I am new to posting here and am unfamiliar with the protocols. I saw a reference here 16.10 rc.local does not exist and tried using that command

The command was

sudo systemctl enable rc-local.service

That command, for me, in 16.10 MATE provides the following (can't work out the formatting here, regrets:

$ sudo systemctl enable rc-local.service
[sudo] password for chris: 
The unit files have no installation config (WantedBy, RequiredBy, Also, Alias
settings in the [Install] section, and DefaultInstance for template units).
This means they are not meant to be enabled using systemctl.
Possible reasons for having this kind of units are:
1) A unit may be statically enabled by being symlinked from another unit's
   .wants/ or .requires/ directory.
2) A unit's purpose may be to act as a helper for some other unit which has
   a requirement dependency on it.
3) A unit may be started when needed via activation (socket, path, timer,
   D-Bus, udev, scripted systemctl call, ...).
4) In case of template units, the unit is meant to be enabled with some
   instance name specified.

Reboot has no effect.


One solution

A quick workaround (I don't know if that's the canonical way):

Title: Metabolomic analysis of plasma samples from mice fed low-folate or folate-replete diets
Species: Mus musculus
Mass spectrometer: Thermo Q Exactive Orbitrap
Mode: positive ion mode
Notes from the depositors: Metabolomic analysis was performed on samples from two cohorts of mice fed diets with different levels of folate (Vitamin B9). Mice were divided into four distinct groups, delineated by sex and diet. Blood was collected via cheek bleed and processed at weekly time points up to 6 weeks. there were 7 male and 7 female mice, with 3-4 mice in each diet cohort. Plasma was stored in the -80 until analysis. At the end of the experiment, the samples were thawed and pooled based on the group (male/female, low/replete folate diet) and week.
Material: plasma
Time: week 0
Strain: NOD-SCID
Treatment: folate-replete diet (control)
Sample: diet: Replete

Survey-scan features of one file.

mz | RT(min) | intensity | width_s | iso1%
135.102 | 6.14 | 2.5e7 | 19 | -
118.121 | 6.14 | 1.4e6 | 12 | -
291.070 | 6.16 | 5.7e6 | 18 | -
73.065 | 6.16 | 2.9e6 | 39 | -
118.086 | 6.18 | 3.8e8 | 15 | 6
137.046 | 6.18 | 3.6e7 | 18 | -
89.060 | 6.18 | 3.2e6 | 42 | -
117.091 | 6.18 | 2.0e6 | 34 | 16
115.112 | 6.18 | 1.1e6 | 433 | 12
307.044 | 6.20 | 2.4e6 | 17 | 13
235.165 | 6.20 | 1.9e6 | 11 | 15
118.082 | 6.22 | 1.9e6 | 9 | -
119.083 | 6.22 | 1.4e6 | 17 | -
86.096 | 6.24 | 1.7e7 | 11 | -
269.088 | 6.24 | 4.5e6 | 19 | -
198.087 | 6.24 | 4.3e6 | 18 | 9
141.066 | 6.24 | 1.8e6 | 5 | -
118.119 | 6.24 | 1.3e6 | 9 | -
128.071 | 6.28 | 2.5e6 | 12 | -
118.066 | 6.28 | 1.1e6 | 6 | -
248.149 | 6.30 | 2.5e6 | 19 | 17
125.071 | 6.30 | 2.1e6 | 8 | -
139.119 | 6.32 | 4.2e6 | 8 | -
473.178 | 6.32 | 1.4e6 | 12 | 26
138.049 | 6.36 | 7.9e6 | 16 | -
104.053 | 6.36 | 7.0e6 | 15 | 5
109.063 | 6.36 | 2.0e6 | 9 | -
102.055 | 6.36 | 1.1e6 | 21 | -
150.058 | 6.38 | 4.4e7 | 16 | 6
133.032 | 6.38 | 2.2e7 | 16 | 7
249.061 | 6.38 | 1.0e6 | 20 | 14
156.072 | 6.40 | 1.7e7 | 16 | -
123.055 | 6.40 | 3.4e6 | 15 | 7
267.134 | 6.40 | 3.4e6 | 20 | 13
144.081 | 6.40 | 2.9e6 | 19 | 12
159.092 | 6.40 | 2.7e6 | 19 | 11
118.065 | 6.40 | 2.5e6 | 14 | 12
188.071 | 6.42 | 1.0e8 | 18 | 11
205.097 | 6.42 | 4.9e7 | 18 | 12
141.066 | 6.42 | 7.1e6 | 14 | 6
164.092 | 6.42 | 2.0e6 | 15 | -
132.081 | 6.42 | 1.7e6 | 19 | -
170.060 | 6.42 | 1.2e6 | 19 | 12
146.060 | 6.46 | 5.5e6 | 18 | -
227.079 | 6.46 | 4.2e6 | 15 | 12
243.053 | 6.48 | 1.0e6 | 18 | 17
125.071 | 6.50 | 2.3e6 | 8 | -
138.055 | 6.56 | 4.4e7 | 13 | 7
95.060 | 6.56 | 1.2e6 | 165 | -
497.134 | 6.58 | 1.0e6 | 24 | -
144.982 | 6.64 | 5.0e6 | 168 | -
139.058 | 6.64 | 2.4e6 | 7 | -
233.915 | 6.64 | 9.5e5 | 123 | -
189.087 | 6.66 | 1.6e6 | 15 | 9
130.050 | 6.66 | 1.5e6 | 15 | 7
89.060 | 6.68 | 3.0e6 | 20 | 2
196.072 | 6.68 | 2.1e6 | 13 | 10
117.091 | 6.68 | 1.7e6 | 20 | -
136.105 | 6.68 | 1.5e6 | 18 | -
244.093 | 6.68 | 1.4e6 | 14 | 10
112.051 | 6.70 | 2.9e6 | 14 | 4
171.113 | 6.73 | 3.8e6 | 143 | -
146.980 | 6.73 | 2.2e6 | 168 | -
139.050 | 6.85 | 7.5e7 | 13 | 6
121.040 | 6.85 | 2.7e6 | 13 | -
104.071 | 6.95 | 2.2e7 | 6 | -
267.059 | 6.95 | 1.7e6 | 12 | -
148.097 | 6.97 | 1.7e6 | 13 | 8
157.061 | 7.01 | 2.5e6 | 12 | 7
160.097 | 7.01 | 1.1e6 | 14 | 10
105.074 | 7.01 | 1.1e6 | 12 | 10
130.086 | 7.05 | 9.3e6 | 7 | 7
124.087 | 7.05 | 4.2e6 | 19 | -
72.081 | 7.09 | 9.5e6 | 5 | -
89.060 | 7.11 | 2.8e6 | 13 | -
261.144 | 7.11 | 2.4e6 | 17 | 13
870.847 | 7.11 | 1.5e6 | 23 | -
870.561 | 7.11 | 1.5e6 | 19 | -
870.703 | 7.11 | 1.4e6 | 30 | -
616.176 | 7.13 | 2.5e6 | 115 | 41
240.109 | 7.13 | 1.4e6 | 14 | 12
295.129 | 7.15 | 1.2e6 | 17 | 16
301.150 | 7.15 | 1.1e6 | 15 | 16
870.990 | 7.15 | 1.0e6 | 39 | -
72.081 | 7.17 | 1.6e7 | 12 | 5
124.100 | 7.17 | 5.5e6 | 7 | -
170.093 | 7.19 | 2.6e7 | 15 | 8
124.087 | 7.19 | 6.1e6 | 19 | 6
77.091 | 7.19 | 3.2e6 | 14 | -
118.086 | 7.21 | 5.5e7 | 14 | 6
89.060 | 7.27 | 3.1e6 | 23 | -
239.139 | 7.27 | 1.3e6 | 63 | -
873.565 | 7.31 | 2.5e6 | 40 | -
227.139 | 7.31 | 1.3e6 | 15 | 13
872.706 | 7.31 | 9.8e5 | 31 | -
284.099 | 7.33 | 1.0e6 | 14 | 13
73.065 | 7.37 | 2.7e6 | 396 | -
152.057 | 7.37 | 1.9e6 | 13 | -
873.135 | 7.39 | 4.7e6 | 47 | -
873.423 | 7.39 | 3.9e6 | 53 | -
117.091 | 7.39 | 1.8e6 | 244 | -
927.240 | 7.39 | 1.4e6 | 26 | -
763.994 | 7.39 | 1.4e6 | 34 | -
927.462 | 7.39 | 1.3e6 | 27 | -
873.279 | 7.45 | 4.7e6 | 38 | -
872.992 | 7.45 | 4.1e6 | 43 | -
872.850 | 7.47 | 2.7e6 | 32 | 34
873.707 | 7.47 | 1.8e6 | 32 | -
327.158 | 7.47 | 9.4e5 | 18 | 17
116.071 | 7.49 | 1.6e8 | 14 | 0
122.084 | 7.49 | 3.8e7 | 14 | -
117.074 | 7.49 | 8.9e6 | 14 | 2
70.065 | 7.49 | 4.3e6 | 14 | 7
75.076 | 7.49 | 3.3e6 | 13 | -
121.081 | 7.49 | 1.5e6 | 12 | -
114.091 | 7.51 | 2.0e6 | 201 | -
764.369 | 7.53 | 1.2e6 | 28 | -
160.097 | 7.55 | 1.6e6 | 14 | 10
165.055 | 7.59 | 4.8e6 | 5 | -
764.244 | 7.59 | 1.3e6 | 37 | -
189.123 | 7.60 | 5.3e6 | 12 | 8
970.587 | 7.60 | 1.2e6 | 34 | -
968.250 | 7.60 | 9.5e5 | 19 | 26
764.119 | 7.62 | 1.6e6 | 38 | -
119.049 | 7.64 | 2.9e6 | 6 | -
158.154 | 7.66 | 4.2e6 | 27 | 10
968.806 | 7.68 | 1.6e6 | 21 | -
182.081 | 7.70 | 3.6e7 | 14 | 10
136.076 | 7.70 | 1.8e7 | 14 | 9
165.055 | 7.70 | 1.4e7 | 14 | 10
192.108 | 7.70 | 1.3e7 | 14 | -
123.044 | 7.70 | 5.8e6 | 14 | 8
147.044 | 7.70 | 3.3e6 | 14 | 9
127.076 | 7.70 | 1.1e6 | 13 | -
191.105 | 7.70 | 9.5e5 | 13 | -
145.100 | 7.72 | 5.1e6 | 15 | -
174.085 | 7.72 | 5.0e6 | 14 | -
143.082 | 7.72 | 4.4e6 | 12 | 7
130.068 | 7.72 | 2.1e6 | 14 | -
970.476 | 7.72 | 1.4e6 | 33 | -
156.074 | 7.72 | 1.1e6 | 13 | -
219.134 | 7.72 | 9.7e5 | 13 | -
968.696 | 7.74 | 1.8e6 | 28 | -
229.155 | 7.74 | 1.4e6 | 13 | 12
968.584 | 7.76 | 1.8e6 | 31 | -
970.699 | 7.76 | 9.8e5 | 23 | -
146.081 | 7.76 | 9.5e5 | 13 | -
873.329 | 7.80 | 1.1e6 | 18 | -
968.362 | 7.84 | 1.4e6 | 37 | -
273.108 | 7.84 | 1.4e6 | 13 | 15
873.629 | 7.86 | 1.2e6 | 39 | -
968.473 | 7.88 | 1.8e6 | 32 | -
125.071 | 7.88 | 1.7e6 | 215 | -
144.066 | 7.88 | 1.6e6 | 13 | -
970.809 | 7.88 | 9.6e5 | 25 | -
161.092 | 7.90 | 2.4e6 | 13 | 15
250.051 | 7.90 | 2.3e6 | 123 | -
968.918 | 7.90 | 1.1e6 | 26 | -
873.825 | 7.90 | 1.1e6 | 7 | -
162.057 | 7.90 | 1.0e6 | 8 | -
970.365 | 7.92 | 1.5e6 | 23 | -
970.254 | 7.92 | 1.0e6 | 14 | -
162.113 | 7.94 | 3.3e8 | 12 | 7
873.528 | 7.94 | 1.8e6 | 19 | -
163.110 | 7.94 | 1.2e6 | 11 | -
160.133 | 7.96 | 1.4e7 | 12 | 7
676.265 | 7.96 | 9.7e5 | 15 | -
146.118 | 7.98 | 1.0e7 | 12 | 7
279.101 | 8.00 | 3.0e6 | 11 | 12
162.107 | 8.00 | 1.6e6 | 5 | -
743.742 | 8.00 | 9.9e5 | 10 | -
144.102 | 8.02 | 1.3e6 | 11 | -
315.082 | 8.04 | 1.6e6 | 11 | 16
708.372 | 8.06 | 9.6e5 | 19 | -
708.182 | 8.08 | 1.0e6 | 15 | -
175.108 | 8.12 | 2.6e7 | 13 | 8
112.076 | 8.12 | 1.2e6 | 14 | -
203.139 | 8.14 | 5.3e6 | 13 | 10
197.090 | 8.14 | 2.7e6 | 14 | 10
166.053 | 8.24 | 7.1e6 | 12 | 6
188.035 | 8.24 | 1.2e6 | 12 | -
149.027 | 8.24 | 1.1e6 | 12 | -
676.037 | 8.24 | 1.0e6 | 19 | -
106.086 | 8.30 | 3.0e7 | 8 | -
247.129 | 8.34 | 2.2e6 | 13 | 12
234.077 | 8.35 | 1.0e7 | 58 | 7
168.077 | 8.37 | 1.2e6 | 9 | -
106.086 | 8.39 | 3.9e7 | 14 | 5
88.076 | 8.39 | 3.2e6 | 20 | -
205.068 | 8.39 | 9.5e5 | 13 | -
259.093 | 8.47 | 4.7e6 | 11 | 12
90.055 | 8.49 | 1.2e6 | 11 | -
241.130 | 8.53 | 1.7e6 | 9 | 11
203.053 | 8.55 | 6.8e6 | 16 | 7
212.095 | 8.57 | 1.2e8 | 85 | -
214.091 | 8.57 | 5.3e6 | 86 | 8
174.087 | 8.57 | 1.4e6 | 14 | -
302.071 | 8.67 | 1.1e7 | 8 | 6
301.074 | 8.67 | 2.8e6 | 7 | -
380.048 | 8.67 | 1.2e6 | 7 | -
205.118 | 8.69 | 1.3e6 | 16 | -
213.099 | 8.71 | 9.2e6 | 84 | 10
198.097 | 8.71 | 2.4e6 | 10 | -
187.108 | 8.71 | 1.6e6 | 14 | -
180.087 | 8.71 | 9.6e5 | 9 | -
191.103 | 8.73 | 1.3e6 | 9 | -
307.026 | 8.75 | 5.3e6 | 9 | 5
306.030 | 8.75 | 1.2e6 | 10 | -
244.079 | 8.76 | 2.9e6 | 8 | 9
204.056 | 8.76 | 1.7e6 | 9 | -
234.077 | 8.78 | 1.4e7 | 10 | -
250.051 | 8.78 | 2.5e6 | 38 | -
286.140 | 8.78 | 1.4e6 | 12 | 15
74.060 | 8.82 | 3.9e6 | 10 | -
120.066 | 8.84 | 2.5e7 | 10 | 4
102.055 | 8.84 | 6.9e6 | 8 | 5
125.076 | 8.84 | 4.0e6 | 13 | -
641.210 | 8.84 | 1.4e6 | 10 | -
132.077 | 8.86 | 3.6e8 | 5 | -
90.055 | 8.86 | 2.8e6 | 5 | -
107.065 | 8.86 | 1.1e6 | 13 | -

In a terminal do:

sudo touch /etc/rc.local
sudo chmod +x /etc/rc.local
sudo printf '#!/bin/bash\nexit 0' > /etc/rc.local
sudo reboot

After that the rc.local will be called upon system startup. Insert what you want.


If you do in a terminal:

sudo systemctl edit --full rc-local

You can see that the head comment contains lines such as:

# This unit gets pulled automatically into multi-user.target by
# systemd-rc-local-generator if /etc/rc.local is executable.

This indicates, that in this system, if there is a file called /etc/rc.local which is executable, then it will be pulled into multi-user.target automatically. So you just create the according file (sudo touch...) an make it executable (sudo chmod +x ...).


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